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Edification — n 1. improvement, instruction, or enlightenment, esp when morally or spiritually uplifting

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Tag Archives: HS Preschool

What is the point of a homeschool preschool?

A simple internet search (or actual, real life conversation among mothers) will quickly reveal that many  people take a firm stand on this issue on opposite ends of the spectrum. For some the answer is so obvious as to render the question itself unnecessary. For others, the idea of a homeschool preschool is so utterly useless, they can’t fathom its value.

I fall in the middle. To my mind, the question is a valid one. Just as some parents struggle with whether or not their three and four year old children should go to a daycare or a proper preschool, so it follows that stay-at-homers will want to lay a bit of thought on whether they should do preschool lessons at home.

The answer will largely depend on your future plans. If your child will be attending public kindergarten, much of what you might desire to teach him at home will be redundantly expounded upon in K. But if you have a plan in place for K homeschooling, I think it can only be beneficial to start “laying tracks” as soon as you and your child are ready.

There are many variations on Charlotte Mason’s laying tracks concept from different educators. The basic concept is that children must be given a solid foundation on which to build in any particular subject. Once the tracks are laid, it is easier for the child to continue down the line than to stray from it.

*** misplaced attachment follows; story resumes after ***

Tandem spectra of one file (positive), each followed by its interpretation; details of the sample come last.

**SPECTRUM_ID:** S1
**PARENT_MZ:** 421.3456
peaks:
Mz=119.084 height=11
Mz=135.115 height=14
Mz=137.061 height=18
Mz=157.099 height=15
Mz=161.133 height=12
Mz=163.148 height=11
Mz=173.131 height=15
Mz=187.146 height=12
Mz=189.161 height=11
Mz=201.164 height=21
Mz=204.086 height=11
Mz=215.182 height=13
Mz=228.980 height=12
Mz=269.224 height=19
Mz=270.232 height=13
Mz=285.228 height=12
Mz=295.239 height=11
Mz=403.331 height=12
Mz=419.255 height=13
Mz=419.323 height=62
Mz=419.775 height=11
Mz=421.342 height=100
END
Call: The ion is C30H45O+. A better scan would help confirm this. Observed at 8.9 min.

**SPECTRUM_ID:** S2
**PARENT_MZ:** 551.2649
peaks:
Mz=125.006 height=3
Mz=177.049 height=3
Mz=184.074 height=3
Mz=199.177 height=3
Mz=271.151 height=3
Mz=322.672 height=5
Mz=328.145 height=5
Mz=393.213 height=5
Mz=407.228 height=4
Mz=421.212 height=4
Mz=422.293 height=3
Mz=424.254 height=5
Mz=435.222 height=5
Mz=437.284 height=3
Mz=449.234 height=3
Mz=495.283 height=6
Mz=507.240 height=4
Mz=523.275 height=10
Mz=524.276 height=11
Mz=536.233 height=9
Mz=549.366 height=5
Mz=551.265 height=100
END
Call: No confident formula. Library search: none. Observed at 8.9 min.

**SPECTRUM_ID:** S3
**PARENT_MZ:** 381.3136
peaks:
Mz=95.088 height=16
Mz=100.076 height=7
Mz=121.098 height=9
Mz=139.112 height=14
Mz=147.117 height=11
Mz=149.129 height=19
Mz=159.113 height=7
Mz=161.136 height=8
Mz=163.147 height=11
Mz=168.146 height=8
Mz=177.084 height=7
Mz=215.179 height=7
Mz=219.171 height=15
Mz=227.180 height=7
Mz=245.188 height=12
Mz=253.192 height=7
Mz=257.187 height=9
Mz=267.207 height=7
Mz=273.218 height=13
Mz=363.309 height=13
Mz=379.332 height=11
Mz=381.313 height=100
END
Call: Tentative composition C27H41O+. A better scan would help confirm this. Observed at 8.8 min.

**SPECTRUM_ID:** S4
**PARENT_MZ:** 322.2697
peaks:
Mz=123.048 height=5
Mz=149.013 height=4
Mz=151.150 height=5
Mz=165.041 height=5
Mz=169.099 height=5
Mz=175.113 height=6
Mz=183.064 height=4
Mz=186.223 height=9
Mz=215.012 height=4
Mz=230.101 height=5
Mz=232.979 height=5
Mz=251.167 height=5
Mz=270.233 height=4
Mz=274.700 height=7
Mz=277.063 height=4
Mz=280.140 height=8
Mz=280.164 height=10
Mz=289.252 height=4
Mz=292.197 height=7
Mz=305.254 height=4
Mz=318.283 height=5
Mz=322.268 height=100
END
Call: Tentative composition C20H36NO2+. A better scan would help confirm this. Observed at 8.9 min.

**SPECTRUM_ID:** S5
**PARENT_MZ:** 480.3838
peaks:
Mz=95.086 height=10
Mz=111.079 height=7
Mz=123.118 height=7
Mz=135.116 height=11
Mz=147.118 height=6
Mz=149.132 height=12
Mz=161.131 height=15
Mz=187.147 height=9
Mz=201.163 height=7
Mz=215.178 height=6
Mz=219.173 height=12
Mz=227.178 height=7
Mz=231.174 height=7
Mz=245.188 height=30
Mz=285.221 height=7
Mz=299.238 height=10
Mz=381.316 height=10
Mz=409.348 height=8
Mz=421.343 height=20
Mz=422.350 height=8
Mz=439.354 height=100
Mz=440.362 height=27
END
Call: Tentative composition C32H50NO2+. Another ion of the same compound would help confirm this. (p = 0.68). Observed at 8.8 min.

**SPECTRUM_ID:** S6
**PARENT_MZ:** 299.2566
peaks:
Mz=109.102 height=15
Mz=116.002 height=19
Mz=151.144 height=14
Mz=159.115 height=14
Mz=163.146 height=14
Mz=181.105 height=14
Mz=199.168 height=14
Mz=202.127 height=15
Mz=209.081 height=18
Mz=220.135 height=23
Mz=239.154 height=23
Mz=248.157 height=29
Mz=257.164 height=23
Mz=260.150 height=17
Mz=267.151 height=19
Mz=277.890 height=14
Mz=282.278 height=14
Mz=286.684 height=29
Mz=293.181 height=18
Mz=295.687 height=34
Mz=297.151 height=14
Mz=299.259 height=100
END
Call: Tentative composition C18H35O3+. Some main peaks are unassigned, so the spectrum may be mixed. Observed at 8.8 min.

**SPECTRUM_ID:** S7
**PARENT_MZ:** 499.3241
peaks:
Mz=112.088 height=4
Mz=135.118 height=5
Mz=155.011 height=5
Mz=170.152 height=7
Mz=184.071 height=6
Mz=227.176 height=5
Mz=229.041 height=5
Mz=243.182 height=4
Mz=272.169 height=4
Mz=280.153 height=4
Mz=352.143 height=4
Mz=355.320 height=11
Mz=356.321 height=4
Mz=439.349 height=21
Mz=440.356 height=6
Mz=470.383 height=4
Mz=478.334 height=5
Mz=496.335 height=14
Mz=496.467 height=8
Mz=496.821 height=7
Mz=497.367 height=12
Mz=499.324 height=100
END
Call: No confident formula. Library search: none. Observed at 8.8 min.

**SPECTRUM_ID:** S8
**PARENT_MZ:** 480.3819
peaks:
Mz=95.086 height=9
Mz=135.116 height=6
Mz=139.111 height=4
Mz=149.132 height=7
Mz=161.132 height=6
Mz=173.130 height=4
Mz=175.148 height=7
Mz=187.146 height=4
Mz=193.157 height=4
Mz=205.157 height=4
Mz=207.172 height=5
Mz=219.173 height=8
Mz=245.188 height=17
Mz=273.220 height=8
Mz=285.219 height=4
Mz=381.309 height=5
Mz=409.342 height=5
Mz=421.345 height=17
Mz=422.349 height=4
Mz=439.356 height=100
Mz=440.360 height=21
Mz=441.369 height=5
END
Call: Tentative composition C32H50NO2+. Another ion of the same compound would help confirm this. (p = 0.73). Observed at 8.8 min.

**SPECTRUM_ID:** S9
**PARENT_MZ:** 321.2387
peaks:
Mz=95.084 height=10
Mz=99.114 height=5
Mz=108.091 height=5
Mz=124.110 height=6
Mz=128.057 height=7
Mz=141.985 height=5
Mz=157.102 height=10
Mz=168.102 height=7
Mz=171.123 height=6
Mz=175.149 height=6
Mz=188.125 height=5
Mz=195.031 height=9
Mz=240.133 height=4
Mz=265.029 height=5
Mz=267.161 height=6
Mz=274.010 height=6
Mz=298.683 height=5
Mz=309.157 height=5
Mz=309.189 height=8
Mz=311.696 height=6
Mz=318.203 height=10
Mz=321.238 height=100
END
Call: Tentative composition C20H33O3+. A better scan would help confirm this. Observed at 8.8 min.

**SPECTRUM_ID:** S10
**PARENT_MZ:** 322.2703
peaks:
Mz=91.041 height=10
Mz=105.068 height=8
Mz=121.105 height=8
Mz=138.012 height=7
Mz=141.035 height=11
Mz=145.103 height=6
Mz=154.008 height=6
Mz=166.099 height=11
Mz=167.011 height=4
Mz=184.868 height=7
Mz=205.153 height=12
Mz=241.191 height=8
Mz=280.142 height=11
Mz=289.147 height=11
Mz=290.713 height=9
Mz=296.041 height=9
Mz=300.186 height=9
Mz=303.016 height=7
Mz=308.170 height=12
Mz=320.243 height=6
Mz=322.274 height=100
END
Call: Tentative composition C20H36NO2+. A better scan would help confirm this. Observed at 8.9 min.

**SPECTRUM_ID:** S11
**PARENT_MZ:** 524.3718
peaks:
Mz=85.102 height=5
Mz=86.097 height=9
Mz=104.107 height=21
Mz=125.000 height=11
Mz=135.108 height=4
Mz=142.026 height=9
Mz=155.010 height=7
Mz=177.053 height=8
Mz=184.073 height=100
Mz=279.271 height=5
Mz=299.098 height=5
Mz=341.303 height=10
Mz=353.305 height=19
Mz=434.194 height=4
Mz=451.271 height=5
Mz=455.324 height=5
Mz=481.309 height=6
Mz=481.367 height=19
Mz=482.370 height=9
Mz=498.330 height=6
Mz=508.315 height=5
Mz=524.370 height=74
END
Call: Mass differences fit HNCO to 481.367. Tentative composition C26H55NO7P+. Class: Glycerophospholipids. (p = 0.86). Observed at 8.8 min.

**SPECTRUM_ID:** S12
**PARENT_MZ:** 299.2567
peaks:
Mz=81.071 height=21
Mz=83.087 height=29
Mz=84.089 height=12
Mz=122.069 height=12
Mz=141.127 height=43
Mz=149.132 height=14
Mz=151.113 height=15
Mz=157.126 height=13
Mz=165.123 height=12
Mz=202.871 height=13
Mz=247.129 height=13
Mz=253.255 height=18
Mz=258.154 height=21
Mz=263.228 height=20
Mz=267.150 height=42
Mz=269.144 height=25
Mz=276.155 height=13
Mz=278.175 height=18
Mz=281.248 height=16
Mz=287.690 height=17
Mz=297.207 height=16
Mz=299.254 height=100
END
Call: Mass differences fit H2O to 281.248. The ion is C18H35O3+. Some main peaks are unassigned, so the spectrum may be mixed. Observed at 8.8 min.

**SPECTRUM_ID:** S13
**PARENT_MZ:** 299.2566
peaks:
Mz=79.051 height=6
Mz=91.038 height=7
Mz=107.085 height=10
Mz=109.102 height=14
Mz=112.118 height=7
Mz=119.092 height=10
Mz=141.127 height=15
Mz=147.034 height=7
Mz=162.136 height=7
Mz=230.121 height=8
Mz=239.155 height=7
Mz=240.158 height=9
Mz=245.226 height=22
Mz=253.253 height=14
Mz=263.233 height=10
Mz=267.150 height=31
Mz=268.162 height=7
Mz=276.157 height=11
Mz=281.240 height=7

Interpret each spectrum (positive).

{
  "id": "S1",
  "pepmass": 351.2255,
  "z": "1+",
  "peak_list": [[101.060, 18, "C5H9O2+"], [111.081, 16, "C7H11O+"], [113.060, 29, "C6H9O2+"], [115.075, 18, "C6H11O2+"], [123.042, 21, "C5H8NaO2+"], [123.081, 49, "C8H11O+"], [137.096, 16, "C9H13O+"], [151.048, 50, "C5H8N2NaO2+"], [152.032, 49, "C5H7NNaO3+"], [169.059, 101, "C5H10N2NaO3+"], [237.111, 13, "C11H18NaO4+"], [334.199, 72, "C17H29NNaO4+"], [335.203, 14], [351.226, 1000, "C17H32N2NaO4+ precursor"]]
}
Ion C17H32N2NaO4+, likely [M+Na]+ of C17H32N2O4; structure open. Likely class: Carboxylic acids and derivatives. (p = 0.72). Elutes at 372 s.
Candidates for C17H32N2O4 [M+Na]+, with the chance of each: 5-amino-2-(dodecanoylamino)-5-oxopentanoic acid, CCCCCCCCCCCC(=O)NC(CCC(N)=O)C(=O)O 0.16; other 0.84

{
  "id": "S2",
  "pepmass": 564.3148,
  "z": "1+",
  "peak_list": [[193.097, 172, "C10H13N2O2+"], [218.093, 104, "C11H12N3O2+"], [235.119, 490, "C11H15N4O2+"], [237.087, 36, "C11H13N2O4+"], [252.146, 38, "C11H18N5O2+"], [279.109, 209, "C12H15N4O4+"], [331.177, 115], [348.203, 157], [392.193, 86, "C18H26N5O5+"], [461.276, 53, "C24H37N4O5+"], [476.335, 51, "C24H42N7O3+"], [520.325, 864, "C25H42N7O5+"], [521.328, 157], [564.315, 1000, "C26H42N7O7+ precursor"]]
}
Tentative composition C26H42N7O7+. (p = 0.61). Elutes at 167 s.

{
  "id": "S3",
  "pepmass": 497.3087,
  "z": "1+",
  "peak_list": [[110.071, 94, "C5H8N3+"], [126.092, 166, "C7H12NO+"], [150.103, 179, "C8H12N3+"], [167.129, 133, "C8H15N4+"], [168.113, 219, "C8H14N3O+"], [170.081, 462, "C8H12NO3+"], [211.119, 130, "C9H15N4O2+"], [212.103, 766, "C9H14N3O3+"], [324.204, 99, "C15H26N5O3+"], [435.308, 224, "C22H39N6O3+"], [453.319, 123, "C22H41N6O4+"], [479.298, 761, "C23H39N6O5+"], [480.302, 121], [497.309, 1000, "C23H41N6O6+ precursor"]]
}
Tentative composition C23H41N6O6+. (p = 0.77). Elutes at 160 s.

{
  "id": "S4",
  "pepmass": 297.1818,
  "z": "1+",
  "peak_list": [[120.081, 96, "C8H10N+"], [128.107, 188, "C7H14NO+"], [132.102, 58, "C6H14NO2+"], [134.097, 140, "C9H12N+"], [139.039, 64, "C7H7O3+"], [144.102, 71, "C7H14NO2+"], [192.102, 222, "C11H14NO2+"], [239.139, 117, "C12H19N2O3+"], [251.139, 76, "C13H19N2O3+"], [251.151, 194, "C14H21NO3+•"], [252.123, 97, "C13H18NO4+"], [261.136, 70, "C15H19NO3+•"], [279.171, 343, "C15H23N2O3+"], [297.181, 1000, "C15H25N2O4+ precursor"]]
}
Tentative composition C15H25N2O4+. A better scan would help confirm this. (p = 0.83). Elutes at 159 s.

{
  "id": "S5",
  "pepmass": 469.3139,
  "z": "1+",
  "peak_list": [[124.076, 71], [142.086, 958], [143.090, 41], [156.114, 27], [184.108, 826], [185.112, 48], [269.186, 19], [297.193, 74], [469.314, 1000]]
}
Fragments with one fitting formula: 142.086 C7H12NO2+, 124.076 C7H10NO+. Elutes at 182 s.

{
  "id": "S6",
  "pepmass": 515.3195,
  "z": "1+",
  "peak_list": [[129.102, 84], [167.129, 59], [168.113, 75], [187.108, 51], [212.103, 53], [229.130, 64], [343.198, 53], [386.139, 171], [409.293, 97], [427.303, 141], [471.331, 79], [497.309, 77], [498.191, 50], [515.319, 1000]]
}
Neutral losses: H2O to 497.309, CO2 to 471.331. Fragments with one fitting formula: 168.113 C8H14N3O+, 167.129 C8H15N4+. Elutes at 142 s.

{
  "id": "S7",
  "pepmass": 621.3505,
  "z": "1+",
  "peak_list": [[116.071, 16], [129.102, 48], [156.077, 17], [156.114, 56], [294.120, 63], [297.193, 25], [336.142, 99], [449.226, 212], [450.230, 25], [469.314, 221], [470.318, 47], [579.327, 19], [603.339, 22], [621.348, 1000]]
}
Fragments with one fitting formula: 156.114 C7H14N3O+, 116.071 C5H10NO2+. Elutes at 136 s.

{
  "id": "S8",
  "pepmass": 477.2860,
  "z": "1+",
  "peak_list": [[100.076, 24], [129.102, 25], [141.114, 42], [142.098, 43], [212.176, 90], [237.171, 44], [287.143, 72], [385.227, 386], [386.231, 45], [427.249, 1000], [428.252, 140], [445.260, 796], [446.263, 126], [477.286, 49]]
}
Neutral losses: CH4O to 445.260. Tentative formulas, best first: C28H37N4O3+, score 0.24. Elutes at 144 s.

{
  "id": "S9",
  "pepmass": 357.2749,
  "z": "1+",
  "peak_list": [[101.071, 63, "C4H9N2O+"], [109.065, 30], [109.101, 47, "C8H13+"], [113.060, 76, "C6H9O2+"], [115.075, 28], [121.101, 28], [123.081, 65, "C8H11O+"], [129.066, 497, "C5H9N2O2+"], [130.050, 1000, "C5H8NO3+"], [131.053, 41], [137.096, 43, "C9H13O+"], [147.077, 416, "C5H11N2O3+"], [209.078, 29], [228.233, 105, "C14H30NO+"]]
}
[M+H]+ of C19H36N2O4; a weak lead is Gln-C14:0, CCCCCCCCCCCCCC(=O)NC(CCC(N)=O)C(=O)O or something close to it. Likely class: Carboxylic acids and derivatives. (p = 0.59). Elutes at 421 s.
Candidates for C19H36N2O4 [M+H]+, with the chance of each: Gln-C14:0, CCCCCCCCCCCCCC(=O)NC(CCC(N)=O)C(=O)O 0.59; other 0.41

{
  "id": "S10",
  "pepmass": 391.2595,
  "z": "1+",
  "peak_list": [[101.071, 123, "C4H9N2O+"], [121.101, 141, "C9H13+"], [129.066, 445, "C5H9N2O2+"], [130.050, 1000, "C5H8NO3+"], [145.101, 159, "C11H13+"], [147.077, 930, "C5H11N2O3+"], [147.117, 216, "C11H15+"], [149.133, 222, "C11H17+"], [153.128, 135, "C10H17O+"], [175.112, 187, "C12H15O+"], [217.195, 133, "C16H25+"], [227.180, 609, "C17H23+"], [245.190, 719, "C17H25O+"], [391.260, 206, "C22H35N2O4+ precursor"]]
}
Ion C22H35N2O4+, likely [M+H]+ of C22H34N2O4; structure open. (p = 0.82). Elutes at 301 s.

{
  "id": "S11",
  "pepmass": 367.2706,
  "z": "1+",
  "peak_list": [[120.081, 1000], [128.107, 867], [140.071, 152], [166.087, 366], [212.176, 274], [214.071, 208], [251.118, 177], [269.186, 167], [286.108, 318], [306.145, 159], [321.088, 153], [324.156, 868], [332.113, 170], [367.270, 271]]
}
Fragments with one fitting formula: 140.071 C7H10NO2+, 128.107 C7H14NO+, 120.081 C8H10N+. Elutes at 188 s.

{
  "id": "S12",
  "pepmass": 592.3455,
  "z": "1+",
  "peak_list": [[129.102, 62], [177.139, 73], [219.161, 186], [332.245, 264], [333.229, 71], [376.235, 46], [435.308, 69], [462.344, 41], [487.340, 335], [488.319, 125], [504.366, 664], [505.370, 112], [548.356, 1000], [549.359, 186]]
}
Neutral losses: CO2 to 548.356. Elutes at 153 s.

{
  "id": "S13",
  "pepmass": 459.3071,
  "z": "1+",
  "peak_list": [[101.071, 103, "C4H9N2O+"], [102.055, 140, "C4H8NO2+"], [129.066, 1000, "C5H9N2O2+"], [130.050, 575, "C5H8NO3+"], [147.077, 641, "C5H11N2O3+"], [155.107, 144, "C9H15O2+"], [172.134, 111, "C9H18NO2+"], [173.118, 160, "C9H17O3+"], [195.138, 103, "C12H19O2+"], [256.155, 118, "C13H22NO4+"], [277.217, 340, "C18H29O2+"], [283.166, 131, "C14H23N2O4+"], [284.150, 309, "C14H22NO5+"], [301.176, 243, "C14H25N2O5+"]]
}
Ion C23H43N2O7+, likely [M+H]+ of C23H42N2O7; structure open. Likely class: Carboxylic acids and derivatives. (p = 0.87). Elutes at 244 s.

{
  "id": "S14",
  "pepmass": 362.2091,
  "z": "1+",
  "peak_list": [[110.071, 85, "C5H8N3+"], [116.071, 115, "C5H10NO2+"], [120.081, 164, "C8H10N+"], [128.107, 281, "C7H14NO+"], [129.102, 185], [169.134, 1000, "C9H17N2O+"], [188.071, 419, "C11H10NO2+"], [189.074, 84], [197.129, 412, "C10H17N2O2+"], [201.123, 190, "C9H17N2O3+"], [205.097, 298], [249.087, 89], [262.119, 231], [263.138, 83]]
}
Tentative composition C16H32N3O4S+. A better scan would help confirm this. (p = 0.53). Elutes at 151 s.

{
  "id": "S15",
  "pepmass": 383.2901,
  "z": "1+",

Without a foundation– getting down to the bare bones of an issue– the child will become lost trying to hack his way through random bits of information that he can not conceptually assimilate.

It is not reasonable to preschool homeschool to force children to do things before they are ready. There is abundant scientific research dispelling the (American and British) myth that when it comes to education, the earlier you start the better off your kids are. It is simply untrue and it’s a shame that homeschoolers, who wield complete control over the information available to their children, feel compelled to force their youngest pupils into very unnatural rhythms of learning that usually backfire later in life.

If a four year old child picks up reading on her own, that is fabulous. But it isn’t sensible to administer formal reading lessons to a child so young. The same goes for all the subjects. Enjoying books about children in colonial America is one thing. Drilling history facts into the head of  a three or four (or five or six, for that matter) year old is asinine at best, and cruel in the sense that it does a great disservice to the trusting child.

So, I do not choose to homeschool preschool to give my children an imaginary advantage over other children. I choose to HSPS to deliberately lay tracks. It is my aim to give them a thorough foundation so that they may proceed from this time with  hearts and minds wholly (albeit  without conscious thought) open to the learning opportunities they will encounter throughout their lives.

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